Fluoxetine (10 mg/kg) didn’t affect locomotion activity in contrast to the saline control group (Figure 1).


Figure 1: Locomotor activity in the open field test of mice that received saline vehicle (control), Allium jesdianum (500 mg/kg, 1000 and 2000 mg/kg), Diazepam (5 mg/kg) and Fluoxetine (10 mg/kg) [n=6, *p<0.05 compared to control group; **p<0.01 compared to control group, #p<0.05 compared to fluoxetine or diazepam group].

Forced swimming test

As shown in Figure 2, in forced swimming test, the immobility time for all treated groups which had received fluoxetine and AJ extract (500, 1000 and 2000 mg/kg), significantly decreased compared to the control group (p<0.01) (Figure 2).


Figure 2: Immobility time in the forced swimming test of mice that received saline vehicle (control), Allium jesdianum (500 mg/kg, 1000 and 2000 mg/kg) and fluoxetine (10 mg/kg) [n=6, **p<0.01 compared to control group].

No significant difference was observed between AJ extract groups (500, 1000 and 2000 mg/kg) and fluoxetine group.

Elevated plus maze test

The number of enters to open arms (p<0.01) and time spent in open arms (p<0.01) significantly increased after treatment with AJ extract at the doses of 500 and 1000 mg/kg compared to control. Diazepam (5 mg/kg) also significantly increased both the open arm entry and the time spent in the open arms (p<0.01).

The effect produced by the extract at the dose of 2000 mg/kg seemed to be stronger than diazepam (Figure 3).


Figure 3: Number of entries and time spent in open arm in elevated plus maze test of mice that received saline vehicle (control), Allium jesdianum (500 mg/kg, 1000 and 2000 mg/kg) and diazepam (5 mg/kg) [n=6, *p<0.05, **p<0.01 compared to control group. ##p<0.01 compared to diazepam group].


Most findings of the preliminary neuropharmacological screening of different doses (500, 1000 and 2000 mg/kg body weight) of ethanol extract from AJ root provide evidence of anxiolytic- and antidepressant-like effects induced by this herb.

The AJ extract was first studied using the open field which provides a better indication of the animal’s emotional state. Evaluating locomotor activity, as measured by open field test, showed that ethanol extract from the AJ at the dose of 500 mg/kg decreased the frequency of movements. Since locomotor activity is a measure of the level of excitability of the CNS [25], this decrease in spontaneous motor activity could be attributed to the sedative effect of the plant extracts in this dose.

To evaluate anxiolytic property of AJ extract, Elevated plus maze test was applied. It is a well-known model which has been validated to determine the fear of rodents to avoid open and elevated places and assess the anti-anxiety effects of pharmacological agents [26].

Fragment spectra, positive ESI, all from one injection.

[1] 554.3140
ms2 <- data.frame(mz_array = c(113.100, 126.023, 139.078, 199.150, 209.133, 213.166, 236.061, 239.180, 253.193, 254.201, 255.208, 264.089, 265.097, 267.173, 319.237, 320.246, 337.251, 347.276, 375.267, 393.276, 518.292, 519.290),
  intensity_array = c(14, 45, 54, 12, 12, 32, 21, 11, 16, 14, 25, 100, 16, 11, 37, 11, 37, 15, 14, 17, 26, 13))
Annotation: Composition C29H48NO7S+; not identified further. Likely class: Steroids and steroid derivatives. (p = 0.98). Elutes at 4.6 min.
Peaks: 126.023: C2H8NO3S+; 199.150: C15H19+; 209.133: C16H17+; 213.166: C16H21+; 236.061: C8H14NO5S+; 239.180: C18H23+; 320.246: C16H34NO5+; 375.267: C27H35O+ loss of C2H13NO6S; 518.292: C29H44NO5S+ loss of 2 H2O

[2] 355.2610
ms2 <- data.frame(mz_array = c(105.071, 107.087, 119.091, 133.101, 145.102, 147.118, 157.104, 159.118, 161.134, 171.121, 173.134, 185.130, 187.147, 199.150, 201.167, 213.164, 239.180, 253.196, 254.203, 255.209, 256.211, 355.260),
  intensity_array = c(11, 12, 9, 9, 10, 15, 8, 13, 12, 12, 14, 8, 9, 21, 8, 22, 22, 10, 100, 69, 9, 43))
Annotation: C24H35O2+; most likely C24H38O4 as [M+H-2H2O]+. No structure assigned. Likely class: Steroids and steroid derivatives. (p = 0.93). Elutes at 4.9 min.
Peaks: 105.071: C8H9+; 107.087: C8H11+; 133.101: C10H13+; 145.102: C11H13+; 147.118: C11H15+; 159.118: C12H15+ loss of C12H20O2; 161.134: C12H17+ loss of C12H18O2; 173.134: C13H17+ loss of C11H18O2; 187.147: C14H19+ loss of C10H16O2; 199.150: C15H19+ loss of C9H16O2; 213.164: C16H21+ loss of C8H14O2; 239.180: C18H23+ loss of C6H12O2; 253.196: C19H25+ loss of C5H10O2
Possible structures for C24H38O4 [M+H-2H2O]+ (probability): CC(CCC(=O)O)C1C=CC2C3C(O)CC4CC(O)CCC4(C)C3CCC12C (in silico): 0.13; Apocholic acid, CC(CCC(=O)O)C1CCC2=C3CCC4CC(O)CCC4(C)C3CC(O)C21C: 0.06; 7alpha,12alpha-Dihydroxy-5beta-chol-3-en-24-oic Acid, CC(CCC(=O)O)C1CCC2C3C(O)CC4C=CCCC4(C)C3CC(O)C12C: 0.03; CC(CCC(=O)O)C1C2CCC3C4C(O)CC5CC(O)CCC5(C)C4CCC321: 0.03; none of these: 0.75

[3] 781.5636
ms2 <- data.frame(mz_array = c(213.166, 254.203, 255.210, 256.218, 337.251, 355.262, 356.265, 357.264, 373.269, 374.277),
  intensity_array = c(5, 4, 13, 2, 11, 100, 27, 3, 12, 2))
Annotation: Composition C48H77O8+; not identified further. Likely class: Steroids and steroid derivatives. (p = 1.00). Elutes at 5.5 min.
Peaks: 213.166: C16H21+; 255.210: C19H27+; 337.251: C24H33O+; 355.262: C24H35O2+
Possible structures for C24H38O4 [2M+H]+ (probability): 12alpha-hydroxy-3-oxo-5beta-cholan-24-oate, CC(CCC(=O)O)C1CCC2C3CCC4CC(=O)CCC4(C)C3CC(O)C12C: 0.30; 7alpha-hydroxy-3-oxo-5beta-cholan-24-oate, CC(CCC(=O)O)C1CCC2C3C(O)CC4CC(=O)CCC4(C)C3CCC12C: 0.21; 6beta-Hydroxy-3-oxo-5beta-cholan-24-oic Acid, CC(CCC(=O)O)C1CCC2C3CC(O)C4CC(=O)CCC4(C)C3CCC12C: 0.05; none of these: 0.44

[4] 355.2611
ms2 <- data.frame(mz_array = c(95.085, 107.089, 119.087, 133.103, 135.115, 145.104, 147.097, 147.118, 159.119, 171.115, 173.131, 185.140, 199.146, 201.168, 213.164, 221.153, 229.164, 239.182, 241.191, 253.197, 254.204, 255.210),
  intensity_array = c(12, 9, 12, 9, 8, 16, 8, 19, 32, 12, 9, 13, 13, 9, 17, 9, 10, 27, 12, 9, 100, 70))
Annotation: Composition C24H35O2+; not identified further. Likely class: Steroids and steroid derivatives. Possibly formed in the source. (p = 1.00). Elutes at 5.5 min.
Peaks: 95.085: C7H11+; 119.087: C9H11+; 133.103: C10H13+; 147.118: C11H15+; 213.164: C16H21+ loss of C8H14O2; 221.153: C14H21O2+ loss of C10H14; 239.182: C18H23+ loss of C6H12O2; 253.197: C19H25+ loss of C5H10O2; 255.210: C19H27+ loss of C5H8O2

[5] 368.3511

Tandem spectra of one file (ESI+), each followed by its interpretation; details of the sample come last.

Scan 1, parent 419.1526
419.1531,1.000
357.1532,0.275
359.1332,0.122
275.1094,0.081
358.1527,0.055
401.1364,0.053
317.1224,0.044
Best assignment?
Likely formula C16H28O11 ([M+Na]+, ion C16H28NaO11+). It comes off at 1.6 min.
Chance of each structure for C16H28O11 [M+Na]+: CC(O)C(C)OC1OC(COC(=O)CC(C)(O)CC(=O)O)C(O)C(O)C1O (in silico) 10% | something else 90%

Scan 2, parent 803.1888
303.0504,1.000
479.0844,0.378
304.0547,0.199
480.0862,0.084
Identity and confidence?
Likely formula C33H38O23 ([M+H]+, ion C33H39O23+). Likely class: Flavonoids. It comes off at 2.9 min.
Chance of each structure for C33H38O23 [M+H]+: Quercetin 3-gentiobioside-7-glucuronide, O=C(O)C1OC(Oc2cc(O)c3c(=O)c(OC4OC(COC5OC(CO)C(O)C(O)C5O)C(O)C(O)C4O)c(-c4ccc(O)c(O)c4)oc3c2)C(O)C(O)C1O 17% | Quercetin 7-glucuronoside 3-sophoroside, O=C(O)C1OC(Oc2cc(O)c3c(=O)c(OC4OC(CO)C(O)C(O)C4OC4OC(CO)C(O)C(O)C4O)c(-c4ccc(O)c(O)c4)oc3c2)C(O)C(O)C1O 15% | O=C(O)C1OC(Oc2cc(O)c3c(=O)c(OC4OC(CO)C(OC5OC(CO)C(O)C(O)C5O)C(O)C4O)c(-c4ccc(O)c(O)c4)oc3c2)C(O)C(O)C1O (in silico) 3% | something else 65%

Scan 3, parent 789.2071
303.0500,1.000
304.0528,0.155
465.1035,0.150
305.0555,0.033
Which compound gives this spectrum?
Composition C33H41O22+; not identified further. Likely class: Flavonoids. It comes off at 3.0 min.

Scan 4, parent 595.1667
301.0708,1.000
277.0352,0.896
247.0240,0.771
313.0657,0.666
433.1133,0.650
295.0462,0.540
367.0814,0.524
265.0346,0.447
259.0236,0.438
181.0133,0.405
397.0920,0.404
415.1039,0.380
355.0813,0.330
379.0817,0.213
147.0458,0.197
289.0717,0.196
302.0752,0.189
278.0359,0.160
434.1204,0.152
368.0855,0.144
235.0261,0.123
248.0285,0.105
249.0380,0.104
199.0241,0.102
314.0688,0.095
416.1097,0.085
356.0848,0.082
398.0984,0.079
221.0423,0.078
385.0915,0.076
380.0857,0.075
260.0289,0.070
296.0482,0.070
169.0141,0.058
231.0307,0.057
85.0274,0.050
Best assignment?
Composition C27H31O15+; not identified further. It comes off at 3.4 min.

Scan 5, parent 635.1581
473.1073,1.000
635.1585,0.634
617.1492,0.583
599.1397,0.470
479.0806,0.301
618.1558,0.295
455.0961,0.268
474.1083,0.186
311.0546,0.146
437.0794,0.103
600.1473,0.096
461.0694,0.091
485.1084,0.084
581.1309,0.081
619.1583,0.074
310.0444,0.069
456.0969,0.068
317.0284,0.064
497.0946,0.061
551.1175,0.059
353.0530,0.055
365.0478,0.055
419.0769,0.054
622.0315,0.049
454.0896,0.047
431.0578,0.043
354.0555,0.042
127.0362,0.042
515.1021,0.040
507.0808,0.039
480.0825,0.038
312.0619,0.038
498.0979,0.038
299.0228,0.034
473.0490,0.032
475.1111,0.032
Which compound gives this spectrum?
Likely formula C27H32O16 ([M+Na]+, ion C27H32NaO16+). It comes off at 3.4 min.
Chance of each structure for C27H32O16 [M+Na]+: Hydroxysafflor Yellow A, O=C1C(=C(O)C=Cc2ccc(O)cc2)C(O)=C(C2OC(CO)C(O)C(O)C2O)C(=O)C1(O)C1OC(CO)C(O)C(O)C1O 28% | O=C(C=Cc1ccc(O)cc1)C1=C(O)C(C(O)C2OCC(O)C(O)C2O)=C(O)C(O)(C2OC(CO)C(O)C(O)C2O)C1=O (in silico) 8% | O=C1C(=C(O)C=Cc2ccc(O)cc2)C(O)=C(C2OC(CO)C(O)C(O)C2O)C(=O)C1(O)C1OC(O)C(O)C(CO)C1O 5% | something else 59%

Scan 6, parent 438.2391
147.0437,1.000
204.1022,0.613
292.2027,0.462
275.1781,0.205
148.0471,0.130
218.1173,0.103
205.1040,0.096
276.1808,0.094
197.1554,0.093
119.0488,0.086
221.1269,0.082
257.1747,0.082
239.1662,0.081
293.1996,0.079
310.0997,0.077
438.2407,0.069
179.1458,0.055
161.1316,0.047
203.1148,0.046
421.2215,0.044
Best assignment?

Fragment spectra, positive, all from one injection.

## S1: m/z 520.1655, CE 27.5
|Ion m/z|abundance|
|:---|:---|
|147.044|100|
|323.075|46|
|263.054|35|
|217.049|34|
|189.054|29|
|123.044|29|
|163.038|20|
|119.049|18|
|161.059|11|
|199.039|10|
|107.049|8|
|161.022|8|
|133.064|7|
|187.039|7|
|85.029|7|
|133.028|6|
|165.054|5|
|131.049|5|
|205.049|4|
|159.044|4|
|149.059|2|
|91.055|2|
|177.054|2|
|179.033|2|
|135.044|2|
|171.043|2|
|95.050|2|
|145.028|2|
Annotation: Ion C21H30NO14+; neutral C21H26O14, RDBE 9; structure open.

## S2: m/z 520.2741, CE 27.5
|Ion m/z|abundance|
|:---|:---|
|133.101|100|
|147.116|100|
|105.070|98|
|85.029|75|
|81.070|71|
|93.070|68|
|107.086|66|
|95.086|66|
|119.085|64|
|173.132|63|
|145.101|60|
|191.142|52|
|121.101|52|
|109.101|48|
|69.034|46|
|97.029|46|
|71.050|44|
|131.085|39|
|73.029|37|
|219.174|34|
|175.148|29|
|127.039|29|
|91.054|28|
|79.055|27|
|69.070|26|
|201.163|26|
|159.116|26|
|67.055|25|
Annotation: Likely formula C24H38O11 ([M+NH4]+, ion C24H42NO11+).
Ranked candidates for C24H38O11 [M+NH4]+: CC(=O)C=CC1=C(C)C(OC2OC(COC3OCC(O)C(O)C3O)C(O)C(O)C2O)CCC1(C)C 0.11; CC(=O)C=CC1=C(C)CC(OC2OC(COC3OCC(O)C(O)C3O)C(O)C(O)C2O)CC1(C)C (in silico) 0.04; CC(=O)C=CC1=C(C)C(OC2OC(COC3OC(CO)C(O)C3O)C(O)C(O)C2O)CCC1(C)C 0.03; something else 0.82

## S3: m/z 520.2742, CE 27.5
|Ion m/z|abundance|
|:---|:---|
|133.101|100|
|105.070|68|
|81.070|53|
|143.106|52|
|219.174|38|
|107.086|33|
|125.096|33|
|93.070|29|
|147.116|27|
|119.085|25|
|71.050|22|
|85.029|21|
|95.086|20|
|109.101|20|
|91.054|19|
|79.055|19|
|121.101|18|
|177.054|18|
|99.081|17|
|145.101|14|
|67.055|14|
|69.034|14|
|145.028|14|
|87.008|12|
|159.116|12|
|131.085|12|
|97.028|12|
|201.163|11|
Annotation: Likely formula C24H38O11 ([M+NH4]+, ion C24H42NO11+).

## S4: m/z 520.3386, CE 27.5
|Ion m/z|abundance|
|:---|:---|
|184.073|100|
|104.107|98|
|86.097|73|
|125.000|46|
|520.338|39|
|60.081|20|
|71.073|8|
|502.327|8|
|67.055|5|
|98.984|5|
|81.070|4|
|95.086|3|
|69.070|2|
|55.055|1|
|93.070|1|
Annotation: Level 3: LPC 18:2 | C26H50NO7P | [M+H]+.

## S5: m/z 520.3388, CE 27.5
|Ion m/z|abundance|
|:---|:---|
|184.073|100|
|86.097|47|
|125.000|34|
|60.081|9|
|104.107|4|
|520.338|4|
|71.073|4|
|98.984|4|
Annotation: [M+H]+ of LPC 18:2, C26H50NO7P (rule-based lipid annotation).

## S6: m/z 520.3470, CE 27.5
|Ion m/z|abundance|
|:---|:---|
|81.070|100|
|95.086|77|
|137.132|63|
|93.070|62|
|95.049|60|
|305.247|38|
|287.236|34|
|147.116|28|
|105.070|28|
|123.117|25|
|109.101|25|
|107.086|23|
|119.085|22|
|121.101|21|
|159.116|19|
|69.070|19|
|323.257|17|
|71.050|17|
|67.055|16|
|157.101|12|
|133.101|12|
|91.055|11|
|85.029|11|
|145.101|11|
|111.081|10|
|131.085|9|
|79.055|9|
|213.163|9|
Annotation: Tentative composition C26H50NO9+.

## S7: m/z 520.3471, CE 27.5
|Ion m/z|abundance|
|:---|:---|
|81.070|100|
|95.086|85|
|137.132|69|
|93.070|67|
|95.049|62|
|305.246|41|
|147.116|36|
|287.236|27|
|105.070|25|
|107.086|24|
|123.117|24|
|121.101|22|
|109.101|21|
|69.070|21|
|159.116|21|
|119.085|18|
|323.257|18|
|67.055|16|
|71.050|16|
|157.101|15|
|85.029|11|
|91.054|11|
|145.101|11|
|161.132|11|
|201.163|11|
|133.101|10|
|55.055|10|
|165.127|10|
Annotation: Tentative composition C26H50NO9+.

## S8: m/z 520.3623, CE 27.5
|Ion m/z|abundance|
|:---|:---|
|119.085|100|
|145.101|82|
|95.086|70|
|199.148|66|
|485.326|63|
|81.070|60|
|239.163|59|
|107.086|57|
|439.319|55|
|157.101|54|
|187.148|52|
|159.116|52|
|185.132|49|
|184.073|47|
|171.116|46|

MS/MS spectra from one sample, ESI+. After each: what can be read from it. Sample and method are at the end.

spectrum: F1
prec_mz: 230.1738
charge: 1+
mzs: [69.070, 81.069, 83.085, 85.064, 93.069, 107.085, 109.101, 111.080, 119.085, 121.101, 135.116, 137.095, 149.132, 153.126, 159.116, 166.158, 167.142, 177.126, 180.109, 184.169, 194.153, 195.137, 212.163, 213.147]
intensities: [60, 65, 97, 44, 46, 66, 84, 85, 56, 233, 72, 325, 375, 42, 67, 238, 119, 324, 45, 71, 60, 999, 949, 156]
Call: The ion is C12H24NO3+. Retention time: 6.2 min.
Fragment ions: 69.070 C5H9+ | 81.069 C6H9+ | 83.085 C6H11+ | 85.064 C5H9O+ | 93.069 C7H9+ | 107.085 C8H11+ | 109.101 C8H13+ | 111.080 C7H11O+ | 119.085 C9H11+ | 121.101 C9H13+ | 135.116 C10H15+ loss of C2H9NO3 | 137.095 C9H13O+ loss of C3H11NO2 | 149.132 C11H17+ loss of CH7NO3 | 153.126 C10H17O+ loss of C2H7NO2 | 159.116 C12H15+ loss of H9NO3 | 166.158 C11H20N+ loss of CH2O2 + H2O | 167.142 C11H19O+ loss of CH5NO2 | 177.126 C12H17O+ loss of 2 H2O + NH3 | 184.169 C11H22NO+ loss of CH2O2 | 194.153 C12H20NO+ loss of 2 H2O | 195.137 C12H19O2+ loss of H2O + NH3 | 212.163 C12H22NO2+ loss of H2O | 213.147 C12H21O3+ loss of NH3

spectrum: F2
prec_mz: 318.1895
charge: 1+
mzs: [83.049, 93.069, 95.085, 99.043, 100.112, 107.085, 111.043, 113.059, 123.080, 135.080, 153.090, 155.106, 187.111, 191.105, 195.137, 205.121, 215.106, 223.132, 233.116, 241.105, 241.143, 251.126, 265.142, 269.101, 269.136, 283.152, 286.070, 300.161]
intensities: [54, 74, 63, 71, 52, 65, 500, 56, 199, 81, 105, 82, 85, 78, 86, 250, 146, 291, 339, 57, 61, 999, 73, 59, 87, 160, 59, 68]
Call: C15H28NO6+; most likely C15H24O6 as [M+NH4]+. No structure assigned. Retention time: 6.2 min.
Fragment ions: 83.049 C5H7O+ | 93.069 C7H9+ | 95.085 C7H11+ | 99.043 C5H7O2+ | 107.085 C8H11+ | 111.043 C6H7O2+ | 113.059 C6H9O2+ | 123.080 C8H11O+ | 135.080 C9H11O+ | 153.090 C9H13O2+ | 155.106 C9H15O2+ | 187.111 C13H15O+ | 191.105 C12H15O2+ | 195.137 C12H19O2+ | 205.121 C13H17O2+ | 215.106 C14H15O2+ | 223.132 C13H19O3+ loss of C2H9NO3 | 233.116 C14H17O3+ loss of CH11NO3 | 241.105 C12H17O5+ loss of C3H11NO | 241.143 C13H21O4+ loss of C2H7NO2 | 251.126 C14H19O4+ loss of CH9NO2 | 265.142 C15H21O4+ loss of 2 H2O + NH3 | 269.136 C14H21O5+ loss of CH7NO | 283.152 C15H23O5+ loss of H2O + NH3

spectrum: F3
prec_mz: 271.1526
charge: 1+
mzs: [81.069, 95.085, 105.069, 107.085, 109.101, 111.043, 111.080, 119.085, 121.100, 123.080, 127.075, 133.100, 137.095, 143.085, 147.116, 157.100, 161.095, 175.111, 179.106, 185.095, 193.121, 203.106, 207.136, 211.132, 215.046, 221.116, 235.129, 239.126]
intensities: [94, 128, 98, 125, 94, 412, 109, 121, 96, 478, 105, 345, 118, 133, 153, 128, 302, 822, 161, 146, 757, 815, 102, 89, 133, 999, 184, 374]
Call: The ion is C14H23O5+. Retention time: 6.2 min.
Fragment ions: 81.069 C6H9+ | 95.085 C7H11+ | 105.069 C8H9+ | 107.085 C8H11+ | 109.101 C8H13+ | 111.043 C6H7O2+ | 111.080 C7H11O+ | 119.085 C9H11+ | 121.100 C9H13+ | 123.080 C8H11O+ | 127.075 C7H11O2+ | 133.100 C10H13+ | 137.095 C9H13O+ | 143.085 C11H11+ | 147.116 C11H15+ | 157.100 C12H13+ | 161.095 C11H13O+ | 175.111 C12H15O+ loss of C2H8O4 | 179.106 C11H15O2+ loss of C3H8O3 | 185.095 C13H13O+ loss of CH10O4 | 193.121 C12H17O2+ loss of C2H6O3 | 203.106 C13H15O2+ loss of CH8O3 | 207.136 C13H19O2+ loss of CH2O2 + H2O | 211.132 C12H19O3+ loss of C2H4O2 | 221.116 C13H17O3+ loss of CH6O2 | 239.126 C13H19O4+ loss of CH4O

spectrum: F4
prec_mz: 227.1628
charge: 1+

Inherent reaction of naive mice to this test is manifested as preferring to spend much time in the closed arms. An increase in open arm activity either duration or entries, reflects anti-anxiety behavior. Agents which increase open and close arm exploration are respectively considered as anxiolytics and anxiogenics.

As expected, here the typical benzodiazepine drug diazepam produced significant increase in the latency of time spent in open arm and also increased number of entries to open arm. Administration of 500 and 1000 mg/kg AJ also significantly increased the number of entries to open arm and the latency of spent time in open arm. It shows that AJ has anxiolytic effect and its anxiolytic effect is comparable whit diazepam.

On the other hand, we found a more consistent antidepressant-like activity. AJ, in all administered doses, reduced immobility time and simultaneously enhanced swimming behavior in mice by using the forced swimming test. The forced swimming model is used to evaluate the depressive phenotype of mice. It provides a rapid and reliable behavior screening test for anti-depressants [27].

In the forced swimming test, a longer duration of immobility is thought to reflect greater behavioral despair or depression after persistent stress. We hypothesized that administration of AJ would decrease mean immobility time, and accordingly our findings showed AJ at all doses significantly decreased the immobility time of mice in FST and it was comparable with standard anti-depressant drug Fluoxetine. As Fluoxetine exerts its antidepressant effect by blockage of 5-HT reuptake, the observed effect may be attributed to blockage of 5-HT reuptake or MAO inhibition.

Taking together it is interesting that although AJ at the dose of 500 mg/kg showed sedative effect, it could decline immobility of animals in forced swimming test and increase the number of entry and time spent in open arms in plus maze test. It means that antidepressant and anxiolytic effects of AJ has not related to stimulation of motor activity and movement.

From the above observations, it can be concluded that AJ possesses both anxiolytic and anti-depressant activity which is comparable with the standard treatments including diazepam and fluoxetine. However, further studies are required to know the exact mechanism.


In conclusion, our study provides evidence for antidepressant activity of Allium jesdianum extract. At antidepressant doses, it also had anxiolytic effects. However, further studies must be carried out to detect and isolate the active constituent which is responsible for its pharmacological activity.

Conflict of Interest

The authors declare that there is no conflict of interest.


This research did not receive any specific grants from funding agencies in the public, commercial, or not-for-profit sectors.